How to Raise a Reader: 10 Smart Tips to Help Your Child Love Books

Kids become lifelong readers for all kinds of reasons: A favorite book can capture a child's imagination, a teacher can spark a hunger for stories, and of course, parents can share their own passion for literature. If you want to help nurture your child's love of books, here are Common Sense Media's best tips for raising a reader.

Read aloud: This comes naturally to lots of new parents, but it's important to keep it up. For babies, toddlers, preschoolers, and kids in early grade school, it's wonderful to have a kid on your lap, snuggled next to you on the couch, or drifting off to sleep in bed as you enjoy picture books together. It's fine if your child wants to read the same book a hundred times -- your kid will remember the closeness as well as the story. And try nonfiction for those who are curious about pirates, Vikings, robots, castles, history, sports, biography, animals, you name it. Continue this even after your child can read on his own: Kids will hear the rhythm of the language, learn correct pronunciation and get to relax and just take it all in.

Savor the series: It's common for kids to become book lovers for life after getting hooked on a series. And there are lots of good ones that keep kids hungry for the next installment, such as: Ivy and Bean, Judy Moody for beginning readers; Harry Potter, A Series of Unfortunate Events, and the Percy Jackson series for middle graders.

Grab onto a genre
: Kids go through phases of genres they're passionate about, from girl detectives to science fiction and fantasy. Don't get hung up on whether it's great literature. Be happy that your kid is devouring books one after the other.

Feed the favorite-author addiction: Once your kids finds a writer they love, they may want to read all of his or her books -- a great excuse for a trip to the library or an opportunity for book swapping among friends and classmates. Here are some good bets for favorites. Younger kids: Dav Pilkey (The Adventures of Captain Underpants), Beverly Cleary (Beezus and Ramona). Middle grade: Kate DiCamillo (Because of Winn-Dixie), Neil Gaiman (The Graveyard Book).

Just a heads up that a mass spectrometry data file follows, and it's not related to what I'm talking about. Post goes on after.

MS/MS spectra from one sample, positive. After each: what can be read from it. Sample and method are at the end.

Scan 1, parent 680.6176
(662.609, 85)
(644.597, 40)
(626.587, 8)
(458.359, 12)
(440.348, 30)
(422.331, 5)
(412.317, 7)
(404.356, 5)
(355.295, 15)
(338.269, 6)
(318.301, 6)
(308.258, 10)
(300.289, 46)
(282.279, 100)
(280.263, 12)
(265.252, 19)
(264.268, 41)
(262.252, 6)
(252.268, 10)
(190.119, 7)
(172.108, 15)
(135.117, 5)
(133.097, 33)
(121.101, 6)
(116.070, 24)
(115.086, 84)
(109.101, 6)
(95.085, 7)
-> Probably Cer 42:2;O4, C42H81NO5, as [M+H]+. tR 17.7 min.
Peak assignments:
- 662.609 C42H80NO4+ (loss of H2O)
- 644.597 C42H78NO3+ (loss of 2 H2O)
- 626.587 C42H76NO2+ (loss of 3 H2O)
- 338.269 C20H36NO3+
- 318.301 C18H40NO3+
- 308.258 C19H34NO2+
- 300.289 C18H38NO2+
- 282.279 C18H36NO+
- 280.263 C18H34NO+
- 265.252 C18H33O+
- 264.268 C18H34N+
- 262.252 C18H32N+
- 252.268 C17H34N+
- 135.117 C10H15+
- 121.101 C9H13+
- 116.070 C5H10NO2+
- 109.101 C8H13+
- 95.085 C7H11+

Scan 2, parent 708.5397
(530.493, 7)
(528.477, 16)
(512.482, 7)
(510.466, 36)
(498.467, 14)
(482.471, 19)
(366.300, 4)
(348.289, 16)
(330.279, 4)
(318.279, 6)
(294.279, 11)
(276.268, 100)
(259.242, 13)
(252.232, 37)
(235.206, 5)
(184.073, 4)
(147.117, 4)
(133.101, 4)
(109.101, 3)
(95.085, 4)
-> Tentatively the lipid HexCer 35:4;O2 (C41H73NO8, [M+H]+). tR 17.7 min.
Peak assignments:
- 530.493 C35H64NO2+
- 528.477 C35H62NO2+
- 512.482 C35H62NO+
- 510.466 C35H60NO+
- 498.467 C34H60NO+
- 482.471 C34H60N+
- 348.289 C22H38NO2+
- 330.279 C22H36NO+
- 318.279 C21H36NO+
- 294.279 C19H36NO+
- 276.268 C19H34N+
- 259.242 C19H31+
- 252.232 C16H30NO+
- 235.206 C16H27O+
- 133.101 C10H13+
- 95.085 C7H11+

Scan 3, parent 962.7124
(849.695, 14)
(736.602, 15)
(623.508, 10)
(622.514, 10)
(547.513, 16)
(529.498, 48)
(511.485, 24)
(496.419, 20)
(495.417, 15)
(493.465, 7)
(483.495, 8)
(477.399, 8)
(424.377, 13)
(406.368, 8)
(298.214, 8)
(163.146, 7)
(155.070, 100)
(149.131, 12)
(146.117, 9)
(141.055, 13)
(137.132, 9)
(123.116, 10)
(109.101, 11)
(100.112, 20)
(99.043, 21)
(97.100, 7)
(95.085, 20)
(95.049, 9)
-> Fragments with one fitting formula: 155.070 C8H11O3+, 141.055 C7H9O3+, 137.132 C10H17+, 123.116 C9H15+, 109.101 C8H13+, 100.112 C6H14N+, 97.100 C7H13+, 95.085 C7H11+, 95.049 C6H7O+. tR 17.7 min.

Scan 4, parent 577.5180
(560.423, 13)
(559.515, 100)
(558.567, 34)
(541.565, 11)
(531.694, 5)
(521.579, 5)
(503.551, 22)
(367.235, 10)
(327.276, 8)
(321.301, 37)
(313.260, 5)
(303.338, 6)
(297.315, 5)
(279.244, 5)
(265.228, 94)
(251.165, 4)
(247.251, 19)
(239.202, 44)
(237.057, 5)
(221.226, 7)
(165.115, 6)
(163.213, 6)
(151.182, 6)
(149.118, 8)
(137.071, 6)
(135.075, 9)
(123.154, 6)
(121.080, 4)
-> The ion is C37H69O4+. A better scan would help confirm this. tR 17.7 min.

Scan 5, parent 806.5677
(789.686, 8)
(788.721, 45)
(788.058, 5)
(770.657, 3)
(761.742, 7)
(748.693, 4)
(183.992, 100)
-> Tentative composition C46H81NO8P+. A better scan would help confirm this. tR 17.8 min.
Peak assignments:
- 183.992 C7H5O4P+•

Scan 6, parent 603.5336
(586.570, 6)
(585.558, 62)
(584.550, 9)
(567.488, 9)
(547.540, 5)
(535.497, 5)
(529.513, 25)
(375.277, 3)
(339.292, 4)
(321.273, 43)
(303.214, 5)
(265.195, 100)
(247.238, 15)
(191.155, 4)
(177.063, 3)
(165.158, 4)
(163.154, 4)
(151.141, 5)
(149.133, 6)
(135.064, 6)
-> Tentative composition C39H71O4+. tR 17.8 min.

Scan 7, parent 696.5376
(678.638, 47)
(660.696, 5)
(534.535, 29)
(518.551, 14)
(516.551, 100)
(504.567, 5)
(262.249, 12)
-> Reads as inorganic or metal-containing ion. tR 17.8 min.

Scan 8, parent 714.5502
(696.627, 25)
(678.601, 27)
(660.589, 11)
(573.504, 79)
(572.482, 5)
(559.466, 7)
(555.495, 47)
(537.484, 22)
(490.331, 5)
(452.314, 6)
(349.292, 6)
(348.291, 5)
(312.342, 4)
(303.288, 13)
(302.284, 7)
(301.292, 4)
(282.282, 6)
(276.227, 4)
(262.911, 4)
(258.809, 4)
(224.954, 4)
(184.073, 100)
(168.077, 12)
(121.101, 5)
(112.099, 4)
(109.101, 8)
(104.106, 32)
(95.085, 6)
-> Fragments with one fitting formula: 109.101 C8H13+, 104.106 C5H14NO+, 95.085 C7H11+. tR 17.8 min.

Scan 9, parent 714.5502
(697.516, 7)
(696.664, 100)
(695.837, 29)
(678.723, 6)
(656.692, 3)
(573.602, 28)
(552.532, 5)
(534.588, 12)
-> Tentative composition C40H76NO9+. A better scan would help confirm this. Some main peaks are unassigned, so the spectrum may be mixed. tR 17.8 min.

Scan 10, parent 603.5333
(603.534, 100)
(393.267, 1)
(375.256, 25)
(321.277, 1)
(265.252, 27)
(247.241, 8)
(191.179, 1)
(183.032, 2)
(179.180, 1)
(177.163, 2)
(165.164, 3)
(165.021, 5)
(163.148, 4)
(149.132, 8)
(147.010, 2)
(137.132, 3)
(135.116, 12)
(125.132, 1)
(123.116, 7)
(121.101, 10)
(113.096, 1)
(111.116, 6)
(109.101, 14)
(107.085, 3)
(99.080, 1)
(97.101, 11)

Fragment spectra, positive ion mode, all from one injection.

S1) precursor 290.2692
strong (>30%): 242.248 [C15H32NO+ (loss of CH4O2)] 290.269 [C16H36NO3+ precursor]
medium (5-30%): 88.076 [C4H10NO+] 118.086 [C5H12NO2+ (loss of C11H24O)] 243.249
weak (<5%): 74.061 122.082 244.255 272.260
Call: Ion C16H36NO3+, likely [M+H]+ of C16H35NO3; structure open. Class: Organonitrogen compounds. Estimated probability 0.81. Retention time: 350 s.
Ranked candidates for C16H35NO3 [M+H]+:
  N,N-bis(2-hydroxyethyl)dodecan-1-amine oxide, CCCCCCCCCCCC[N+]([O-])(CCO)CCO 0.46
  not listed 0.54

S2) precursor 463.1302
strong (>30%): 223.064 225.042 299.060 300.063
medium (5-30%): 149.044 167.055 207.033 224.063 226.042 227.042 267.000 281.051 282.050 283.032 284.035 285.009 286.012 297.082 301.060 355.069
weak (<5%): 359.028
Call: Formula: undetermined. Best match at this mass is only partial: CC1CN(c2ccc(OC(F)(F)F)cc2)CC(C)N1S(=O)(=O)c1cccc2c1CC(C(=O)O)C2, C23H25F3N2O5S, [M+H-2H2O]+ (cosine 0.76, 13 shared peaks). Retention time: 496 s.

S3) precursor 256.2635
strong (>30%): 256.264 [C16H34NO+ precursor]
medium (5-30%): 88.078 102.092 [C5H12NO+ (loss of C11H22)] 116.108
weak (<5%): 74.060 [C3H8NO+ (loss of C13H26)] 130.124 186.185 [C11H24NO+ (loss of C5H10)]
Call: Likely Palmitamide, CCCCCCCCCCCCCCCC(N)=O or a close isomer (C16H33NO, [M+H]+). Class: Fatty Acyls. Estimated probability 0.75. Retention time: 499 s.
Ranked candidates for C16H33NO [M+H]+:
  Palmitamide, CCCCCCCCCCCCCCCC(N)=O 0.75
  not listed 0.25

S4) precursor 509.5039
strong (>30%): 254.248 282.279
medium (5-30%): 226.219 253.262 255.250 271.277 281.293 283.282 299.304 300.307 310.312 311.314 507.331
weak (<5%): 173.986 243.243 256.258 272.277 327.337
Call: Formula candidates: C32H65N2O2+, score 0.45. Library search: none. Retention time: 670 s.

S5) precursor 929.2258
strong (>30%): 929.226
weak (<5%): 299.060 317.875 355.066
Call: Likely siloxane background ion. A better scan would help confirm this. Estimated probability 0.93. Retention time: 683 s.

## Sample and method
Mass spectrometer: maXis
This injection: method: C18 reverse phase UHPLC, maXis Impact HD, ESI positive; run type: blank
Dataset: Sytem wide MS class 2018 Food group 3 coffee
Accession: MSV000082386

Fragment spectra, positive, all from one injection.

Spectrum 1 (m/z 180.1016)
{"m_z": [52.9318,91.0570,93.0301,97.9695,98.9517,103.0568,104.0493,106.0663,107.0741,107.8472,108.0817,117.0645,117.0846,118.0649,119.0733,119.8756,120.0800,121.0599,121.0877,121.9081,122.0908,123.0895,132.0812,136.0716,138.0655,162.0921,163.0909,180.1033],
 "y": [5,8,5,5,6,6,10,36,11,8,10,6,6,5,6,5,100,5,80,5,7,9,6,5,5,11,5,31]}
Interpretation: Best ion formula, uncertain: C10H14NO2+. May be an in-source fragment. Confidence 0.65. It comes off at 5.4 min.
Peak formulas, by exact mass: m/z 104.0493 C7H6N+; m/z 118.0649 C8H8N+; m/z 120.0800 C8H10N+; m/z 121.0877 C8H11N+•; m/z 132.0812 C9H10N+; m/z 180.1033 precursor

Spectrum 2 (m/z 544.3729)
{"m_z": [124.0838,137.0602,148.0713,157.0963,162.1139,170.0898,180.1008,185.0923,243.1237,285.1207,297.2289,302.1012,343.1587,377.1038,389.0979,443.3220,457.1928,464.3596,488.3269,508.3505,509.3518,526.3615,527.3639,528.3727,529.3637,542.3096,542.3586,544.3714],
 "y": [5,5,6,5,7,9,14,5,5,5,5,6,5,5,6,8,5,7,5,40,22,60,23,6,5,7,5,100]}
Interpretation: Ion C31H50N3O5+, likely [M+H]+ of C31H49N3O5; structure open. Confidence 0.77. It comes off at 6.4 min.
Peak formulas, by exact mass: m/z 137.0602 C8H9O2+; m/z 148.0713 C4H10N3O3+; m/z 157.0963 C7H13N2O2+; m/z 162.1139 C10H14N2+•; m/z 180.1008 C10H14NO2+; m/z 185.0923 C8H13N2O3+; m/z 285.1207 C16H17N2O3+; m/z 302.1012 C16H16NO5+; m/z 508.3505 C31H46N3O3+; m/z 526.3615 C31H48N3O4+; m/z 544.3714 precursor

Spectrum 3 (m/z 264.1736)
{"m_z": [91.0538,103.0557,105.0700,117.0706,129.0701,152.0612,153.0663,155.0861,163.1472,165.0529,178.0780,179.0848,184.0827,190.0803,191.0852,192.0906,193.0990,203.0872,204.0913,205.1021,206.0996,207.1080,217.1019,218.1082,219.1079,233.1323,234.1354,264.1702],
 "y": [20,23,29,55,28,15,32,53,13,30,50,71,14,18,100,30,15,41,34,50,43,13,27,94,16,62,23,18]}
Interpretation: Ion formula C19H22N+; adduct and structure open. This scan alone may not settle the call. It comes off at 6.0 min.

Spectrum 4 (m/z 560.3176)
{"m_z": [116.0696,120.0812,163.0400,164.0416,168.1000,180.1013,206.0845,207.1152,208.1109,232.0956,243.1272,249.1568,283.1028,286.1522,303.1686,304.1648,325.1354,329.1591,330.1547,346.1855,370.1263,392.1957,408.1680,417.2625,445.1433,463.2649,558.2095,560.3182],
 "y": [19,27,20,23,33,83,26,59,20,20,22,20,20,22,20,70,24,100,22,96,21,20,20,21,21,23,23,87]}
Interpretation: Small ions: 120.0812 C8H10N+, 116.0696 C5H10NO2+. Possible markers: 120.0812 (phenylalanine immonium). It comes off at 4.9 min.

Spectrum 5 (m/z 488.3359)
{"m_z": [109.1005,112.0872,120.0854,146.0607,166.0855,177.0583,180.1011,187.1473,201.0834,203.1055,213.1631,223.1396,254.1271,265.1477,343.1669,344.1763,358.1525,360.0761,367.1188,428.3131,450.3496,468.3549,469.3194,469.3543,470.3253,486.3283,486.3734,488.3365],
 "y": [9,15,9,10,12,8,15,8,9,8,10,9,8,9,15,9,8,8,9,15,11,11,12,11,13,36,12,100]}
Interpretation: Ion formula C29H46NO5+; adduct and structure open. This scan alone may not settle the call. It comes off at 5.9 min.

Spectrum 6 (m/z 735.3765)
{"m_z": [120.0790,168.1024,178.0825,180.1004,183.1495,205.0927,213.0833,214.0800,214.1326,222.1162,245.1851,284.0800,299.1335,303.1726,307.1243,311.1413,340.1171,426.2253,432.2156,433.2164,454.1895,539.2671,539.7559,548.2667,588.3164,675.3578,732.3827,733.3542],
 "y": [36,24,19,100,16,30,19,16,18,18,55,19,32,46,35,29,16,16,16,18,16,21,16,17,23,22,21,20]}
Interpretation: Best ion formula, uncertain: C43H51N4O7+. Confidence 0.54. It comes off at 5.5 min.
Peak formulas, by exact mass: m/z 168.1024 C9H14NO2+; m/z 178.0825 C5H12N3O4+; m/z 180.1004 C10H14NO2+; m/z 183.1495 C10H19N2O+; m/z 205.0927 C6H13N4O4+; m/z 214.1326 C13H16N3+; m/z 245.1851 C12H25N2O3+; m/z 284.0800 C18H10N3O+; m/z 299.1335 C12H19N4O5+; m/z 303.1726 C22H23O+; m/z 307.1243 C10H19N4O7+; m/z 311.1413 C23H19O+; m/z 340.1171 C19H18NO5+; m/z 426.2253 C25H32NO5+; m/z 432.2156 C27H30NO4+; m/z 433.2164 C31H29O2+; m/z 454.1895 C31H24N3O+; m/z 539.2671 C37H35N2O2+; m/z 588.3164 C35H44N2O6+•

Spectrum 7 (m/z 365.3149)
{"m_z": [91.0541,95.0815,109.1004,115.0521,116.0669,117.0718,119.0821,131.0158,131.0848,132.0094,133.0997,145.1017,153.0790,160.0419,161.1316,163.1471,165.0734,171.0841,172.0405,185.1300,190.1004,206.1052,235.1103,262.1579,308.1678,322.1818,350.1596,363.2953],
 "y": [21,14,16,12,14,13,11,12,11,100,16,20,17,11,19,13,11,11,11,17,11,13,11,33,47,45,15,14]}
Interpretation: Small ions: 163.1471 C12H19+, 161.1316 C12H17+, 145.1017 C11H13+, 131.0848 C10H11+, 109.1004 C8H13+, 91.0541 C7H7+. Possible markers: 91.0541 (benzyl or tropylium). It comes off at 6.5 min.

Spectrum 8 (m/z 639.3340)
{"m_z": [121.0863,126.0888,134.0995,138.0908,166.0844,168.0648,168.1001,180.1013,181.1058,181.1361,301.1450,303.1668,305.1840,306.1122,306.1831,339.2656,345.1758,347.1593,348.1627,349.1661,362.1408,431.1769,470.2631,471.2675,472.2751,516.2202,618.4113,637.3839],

Count on the classics: Books are called classics because they continue to engage readers generation after generation. Good ones to try are the Dr. Seuss and Narnia books, Charlotte's Web, and The Secret Garden. Check out this list of Classic Books for Kids list to find more.

Find books that interest your kids: If your kid adores horses, try Black Beauty or any of the titles on this list of Best Horse Books. If he's wild about cars, trucks and trains, check out this list of Vehicle Books

Funny is fine: Some parents wrestle with letting their kids read Captain Underpants, Diary of a Wimpy Kid, and other edgy humor books about kids getting in trouble. Talk to your kids about the content, but keep in mind that kids like these books not because they want to imitate the characters' actions but because they can live vicariously through their bad behavior. Humor is a great pathway to book loving.

Comics are cool: Graphic novels are among the hottest trends in children's publishing, and they can get kids hooked on reading. Kids may start with Squish and Babymouse and move on to Diary of a Wimpy Kid. But these series can also lead to more sophisticated fare such as Marzi and American Born Chinese. Find other titles in this list of Best Graphic Novels

Make reading a family priority
: Actions speak louder than words. Take your kids to the library once a week or once a month to get new books, make regular outings to your local bookstore, hunt for low-cost books at used bookstores or second-hand shops, and show kids that finding a good book is like a treasure hunt.

Fit reading into your lifestyle. Set aside time for reading only -- turning off the TV, computer and cell phone. Encourage focused reading time, either for independent reading or reading aloud. Take preschoolers to story time hours at libraries and bookstores. For older kids, a parent-kid book club can be fun. Read to kids at bedtime. Provide time and space for your kids to read for pleasure on vacation, after homework is done and on their own before bed. It could be habit-forming!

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